September 6, 2006



Introduce yourself, crew affiliations etc.

What up to everyone reading this, my name is Matre. I’m an MC from LA rap group, The League; consisting of myself, Doc Lewd, Life Rexall (Shape Shifters, Chain Smokers, $Martyr) and my producer Jericho J (we also have a group together, M3JX2). I’m also a member of Universal 1 (an international all-elements hip hop crew), Large ups to the whole Shape Shifter fam, 2Mex, Xololanxinxo, Deeskee, la2thebay, Top2Bottom, Project Blowed, DJ Handprints and Nocando, and of course DJ Chaps, Factor G, Rove One and the whole Side Road family.

You have been holding it down on the West Coast for quite a while. How did you get involved in The League?

Doc Lewd and another homie, First Citizen, started The League way back. Lewd brought myself and Jericho into it early on, and a little after that we got Life Rexall in the mix too.

Why did you drop the word “English” from The English League?

A lot of folks were thinking we were British I was having a lot of people ask me if we were, and I new the name made it sound that way. We were referring to the English language. The League of English, like the cats that write your dictionary, the elite language authority you know what I’m saying Chaps.

You titled your solo debut Struggle Music. What is the significance of that title?

Struggle Music is a way of recognizing and showing my appreciation, gratitude and respect for the hardship and struggle (social, racial, economic, internal) from which so much great music is born, and from which Rap in particular emerged, as a part of a tradition of Black American music, that has for so long successfully practiced the highest form of alchemy, transforming struggle into beauty. This spirit of transformation is so powerful for me, and is a big part of what calls me to this music. Struggle Music is a title that refers to music that inspires me, and a statement of my commitment to work towards cultivating that same spirit in my own music, with the hope to work towards eliminating the violence and injustice that has been at the root of so much suffering in this country and around the world. The last song on the album, “Open”, strives to explain the album title.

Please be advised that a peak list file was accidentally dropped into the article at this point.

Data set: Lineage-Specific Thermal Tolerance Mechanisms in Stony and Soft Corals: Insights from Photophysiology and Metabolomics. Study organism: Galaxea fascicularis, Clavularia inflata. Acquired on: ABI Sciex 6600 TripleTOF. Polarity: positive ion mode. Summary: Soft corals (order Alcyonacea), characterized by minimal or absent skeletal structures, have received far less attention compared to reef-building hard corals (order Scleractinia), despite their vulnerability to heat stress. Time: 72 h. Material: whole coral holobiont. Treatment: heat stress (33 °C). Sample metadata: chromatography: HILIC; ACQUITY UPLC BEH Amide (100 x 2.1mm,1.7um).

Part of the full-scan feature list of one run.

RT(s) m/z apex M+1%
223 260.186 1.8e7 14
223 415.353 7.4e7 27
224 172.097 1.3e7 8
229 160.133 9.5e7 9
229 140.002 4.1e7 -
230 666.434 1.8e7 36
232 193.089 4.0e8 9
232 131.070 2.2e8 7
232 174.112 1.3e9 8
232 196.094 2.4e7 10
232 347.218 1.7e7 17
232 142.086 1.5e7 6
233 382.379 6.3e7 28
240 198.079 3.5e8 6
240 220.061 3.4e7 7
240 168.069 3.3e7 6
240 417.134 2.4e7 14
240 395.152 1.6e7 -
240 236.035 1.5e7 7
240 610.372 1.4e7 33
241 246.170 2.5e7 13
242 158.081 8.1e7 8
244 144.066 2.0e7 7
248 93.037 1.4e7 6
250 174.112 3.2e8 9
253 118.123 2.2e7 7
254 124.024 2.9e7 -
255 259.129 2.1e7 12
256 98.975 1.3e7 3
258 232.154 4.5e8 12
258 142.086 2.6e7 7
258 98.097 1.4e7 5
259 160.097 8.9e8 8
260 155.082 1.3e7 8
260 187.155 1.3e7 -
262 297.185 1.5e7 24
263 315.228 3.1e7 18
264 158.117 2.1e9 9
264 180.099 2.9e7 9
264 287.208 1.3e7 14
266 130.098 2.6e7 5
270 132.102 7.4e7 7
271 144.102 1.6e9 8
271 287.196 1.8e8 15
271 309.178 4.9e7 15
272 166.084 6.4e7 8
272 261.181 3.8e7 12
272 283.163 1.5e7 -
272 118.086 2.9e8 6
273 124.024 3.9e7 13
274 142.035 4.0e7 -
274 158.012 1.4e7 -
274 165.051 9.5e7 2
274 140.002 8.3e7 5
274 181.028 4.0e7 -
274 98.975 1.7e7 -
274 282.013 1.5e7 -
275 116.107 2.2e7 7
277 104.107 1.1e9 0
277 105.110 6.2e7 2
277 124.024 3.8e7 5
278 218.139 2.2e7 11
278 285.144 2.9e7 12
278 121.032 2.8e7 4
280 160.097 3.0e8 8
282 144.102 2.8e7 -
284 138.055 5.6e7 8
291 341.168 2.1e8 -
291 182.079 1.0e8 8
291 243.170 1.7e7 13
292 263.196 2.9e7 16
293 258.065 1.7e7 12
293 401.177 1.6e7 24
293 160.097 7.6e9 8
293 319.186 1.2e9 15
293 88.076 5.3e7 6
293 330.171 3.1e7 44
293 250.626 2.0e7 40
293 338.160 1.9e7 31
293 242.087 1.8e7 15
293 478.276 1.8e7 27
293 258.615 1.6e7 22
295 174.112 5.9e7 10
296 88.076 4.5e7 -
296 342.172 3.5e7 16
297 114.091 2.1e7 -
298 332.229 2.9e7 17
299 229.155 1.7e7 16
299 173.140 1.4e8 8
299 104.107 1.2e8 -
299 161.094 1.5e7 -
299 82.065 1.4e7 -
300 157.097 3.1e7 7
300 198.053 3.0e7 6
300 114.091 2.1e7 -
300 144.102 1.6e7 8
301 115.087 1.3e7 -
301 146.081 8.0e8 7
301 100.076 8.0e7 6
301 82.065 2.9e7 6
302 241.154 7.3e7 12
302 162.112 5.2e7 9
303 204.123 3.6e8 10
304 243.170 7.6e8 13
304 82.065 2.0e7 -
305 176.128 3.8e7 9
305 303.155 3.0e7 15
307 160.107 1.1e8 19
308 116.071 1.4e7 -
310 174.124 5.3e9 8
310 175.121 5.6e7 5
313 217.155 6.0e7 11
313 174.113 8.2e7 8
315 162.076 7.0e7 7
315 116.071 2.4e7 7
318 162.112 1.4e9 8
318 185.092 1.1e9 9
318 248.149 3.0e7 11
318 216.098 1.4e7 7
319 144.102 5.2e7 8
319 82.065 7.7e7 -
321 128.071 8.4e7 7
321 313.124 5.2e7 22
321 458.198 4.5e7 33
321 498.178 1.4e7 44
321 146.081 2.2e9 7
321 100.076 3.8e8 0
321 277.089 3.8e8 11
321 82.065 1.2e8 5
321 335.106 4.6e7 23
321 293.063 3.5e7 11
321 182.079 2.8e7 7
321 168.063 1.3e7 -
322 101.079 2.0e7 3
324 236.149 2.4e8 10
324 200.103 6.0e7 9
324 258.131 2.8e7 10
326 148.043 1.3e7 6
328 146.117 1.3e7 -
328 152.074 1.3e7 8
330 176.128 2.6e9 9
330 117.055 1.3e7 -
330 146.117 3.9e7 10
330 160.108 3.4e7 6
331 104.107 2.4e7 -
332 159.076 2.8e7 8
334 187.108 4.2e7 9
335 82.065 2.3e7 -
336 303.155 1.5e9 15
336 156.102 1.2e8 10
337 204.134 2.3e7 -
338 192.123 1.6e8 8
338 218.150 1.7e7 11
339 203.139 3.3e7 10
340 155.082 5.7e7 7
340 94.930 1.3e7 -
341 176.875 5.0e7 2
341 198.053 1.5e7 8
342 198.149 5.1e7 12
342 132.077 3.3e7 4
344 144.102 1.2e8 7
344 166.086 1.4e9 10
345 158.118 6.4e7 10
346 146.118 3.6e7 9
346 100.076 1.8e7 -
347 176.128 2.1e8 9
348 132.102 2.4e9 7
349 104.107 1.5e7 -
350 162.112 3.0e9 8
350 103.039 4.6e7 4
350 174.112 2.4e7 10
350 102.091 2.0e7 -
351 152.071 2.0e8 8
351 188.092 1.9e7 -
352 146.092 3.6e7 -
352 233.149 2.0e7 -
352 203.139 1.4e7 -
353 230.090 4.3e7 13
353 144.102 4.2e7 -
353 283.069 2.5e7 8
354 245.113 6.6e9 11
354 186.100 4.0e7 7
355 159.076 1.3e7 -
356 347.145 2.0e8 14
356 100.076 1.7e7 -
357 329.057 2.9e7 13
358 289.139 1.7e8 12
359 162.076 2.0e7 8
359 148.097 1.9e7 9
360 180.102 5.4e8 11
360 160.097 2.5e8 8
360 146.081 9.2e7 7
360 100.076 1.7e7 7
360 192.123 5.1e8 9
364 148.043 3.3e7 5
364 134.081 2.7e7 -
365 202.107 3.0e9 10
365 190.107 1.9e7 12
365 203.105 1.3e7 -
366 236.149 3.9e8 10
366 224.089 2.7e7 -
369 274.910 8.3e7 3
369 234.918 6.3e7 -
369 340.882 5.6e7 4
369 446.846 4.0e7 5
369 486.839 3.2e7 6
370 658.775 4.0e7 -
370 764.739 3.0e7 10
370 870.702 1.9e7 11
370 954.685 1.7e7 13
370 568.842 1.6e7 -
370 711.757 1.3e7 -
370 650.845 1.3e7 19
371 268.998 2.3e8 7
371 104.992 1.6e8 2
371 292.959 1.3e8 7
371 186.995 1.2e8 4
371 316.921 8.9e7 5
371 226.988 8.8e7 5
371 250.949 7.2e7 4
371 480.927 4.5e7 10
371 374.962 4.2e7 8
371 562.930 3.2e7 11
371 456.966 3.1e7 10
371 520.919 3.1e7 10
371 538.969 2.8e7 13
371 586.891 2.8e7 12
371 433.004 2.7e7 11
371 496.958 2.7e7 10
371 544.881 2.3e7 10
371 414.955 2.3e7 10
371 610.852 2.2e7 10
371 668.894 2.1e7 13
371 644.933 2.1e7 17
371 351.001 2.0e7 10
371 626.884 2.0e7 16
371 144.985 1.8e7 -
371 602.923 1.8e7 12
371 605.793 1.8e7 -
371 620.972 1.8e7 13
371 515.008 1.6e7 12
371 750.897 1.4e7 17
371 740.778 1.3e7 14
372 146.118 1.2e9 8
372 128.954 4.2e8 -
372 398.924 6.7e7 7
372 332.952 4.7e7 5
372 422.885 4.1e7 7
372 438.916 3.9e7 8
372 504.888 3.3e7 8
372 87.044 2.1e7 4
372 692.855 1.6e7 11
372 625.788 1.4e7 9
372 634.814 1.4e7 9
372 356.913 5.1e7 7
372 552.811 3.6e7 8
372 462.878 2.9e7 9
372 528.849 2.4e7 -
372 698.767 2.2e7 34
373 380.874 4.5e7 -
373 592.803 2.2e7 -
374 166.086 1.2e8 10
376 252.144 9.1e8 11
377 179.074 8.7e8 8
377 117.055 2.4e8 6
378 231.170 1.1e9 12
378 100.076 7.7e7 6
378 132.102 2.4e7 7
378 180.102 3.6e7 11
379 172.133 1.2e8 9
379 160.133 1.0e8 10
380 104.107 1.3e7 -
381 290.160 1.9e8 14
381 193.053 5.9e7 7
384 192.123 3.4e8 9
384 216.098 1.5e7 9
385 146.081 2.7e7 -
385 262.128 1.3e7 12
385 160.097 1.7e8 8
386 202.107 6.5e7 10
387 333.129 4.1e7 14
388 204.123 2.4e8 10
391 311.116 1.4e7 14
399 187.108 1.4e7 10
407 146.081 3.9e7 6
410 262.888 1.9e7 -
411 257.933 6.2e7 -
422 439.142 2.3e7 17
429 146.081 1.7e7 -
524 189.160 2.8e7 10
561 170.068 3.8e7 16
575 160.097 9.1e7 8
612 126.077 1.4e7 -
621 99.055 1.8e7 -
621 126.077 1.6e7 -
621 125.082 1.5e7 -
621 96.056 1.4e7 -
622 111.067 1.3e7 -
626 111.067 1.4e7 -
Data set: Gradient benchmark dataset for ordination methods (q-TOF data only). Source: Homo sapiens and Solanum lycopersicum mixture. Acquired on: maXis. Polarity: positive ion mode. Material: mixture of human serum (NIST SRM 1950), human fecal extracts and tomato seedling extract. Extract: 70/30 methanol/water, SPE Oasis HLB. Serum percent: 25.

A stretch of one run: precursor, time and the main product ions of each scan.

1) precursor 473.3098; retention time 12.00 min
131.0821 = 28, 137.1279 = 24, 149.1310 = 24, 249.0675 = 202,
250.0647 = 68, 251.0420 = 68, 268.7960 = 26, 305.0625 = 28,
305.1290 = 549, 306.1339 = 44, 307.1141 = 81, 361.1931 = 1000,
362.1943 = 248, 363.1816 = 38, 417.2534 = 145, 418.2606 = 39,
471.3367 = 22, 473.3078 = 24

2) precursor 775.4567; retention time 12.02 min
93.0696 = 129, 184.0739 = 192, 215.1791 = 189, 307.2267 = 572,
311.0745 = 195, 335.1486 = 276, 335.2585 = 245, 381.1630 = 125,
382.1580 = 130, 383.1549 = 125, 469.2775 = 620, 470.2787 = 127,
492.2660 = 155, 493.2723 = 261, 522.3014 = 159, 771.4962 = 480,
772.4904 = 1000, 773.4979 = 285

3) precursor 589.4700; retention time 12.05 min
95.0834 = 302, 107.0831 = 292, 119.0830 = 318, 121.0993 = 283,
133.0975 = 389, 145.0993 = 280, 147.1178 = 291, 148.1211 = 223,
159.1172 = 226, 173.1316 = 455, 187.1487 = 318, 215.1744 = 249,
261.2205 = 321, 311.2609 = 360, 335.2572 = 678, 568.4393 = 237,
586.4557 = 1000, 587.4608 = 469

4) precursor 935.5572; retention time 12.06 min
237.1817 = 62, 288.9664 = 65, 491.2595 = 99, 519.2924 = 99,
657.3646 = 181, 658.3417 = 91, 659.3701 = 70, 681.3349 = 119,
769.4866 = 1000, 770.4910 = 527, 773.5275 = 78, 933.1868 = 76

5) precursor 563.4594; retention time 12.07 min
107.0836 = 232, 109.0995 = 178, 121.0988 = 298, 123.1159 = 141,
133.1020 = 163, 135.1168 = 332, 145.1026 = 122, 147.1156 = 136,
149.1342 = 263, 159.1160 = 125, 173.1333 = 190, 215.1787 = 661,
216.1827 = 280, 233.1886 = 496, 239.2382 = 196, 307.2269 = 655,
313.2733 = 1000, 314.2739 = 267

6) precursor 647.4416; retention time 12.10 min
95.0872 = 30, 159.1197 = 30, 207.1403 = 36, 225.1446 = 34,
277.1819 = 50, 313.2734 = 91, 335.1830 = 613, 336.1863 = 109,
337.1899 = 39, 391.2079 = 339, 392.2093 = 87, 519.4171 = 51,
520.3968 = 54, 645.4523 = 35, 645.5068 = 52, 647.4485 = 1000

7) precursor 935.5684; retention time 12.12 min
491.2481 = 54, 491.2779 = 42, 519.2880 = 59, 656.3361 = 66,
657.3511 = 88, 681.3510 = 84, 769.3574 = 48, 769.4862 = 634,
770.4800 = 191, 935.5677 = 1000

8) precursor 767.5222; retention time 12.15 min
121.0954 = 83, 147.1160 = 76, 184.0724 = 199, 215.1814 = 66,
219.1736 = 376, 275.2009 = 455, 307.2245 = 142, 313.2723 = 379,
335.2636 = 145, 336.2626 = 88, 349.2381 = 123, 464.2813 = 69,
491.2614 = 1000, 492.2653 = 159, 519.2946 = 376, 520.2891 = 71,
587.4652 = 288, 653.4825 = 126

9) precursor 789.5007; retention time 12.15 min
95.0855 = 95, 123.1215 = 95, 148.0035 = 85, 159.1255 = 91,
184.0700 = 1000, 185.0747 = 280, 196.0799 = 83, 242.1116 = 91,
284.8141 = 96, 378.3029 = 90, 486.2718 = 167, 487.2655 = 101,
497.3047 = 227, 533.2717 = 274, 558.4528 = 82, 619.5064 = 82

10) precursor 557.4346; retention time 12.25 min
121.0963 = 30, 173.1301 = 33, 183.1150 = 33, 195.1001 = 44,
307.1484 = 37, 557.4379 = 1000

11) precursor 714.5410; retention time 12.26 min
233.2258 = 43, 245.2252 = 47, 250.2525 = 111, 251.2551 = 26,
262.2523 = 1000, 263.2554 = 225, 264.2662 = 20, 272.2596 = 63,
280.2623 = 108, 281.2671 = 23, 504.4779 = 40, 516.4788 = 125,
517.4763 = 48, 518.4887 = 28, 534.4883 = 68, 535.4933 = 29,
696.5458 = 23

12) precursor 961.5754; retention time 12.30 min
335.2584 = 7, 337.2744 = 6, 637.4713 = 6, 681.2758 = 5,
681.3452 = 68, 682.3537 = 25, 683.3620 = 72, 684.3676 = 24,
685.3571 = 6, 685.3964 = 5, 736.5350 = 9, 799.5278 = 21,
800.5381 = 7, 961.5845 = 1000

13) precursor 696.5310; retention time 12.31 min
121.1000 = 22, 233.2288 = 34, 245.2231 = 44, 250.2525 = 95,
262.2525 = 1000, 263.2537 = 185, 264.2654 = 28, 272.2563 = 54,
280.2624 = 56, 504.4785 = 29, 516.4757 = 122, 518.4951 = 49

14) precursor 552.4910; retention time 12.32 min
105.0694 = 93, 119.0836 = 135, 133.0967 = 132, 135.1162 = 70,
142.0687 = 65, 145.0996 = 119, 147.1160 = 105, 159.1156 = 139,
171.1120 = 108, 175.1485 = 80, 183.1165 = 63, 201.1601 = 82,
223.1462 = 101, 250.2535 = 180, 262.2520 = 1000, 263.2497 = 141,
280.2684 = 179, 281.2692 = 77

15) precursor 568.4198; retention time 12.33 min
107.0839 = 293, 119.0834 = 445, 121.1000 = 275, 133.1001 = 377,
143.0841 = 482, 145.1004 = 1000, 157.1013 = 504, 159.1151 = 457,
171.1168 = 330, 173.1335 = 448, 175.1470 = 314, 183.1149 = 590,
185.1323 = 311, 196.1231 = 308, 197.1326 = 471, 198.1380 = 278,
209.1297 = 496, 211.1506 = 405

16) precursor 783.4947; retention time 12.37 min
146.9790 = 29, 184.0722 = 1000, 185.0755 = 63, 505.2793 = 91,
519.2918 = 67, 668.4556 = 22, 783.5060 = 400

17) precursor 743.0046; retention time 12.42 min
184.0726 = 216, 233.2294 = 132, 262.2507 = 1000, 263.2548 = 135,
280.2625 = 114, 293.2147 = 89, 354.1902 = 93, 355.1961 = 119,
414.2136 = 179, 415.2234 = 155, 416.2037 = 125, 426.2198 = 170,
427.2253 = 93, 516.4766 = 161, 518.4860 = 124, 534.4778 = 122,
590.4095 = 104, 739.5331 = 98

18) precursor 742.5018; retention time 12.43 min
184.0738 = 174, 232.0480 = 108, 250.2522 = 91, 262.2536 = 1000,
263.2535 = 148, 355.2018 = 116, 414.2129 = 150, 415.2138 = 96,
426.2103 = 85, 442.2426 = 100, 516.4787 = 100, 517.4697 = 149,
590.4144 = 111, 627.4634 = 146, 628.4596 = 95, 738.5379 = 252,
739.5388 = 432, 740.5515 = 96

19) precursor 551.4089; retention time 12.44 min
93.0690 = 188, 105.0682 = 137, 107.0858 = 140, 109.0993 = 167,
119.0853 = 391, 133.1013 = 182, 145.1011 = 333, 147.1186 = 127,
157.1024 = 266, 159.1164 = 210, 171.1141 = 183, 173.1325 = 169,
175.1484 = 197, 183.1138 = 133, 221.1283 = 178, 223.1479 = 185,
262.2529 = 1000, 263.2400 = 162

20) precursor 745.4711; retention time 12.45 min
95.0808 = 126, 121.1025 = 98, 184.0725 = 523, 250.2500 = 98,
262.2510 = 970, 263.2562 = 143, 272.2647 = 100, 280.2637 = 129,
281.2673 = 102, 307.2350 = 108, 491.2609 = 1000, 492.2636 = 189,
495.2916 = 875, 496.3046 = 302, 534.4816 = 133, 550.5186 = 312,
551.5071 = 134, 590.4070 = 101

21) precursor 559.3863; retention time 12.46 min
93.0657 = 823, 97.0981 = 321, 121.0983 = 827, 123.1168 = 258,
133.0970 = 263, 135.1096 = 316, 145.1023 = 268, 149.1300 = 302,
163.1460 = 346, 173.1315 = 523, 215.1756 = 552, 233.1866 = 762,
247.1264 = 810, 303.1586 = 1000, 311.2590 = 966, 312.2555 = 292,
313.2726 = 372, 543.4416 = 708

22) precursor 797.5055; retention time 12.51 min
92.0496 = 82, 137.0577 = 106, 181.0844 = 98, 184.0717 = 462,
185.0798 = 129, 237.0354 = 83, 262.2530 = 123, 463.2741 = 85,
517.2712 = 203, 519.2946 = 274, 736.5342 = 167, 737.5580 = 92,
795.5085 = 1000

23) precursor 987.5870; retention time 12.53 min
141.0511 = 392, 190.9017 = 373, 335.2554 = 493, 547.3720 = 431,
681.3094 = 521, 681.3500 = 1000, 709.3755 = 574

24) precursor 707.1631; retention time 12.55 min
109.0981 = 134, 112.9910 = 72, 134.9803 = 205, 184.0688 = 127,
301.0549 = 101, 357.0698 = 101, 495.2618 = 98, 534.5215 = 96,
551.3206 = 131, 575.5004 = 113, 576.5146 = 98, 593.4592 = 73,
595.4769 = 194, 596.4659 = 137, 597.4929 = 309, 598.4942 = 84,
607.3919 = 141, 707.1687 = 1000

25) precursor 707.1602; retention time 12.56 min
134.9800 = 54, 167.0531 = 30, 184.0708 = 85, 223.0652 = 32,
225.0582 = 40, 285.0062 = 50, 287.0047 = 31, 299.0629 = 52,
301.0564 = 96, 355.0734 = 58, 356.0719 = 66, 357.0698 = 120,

You are known to have a real hype live show. Why do you think so many mc’s these days lack that energy on stage?

Do a lot of MCs these days lack that energy on stage? I don’t know I think rockin’ a party is an essential part of a hip hop stage show the music side of hip hop culture was built on that, and I feel that in order to maintain the culture, its good to maintain that party energy I’d like for hip hop shows to be a time when people will out let go, smile and laugh a lot, throw their hands up and rock em to the beat, not cuz they think its time too, but because the shit feels so goddamn good that they’re bobbin their head like their trying to break through a wall with their baseball caps before they even recognize their doing it. I take great inspiration from the Old School cats seeing Slick Rick for example, is like a kid going to Disneyland you have fun, straight up, you don’t worry about what time it is, or how you look, or even getting a drink, your just rockin’ with him until it’s done, then your cheeks hurt from smiling and your voice is hoarse and you walk out sweaty and feelin’ like you just got a work out and a healing that’s a fuckin’ show

I have heard that you “jump around on the stage like a kangaroo with no fear” what does that mean?

You might have heard that I do that, but the truth is that the only place that really goes down is in Saskatoon, Saskatchewan, and you pretty much have to be from there to know whats up. You might want to ask some of the locals, or you can hit up Akuma for the secret of the fearless kangaroo jump, its kind of like a bunny hug, but different.

Is The League still active and what are the other members doing these days?

The League is family, so were always in the mix together. Even when folks don’t see us all together for a while, we’re doing the same stuff that we’ve been doing since we started the crew working with thoughts and words and music and energy. Jericho and I are working together a lot; We have a project called The Exotic Dirt Years that folks can start checkin’ for pretty soon. Life Rexall just released an album with 2Mex, under the group name $Martyr, and he’s got his fingers in all kinds of projects always, and Doc Lewd is working on a solo project.

You teamed up with Canadian born producer Polyhedron for a couple tracks on the album including the banger “98 Degrees”, How did that come about?

Polyhedron’s got heat I’ve known him since high school, but I hooked up with him to do music through Life Rexall who works with him regularly.

What are some major hurdles facing you as an independent artist and what will it take for you to overcome them?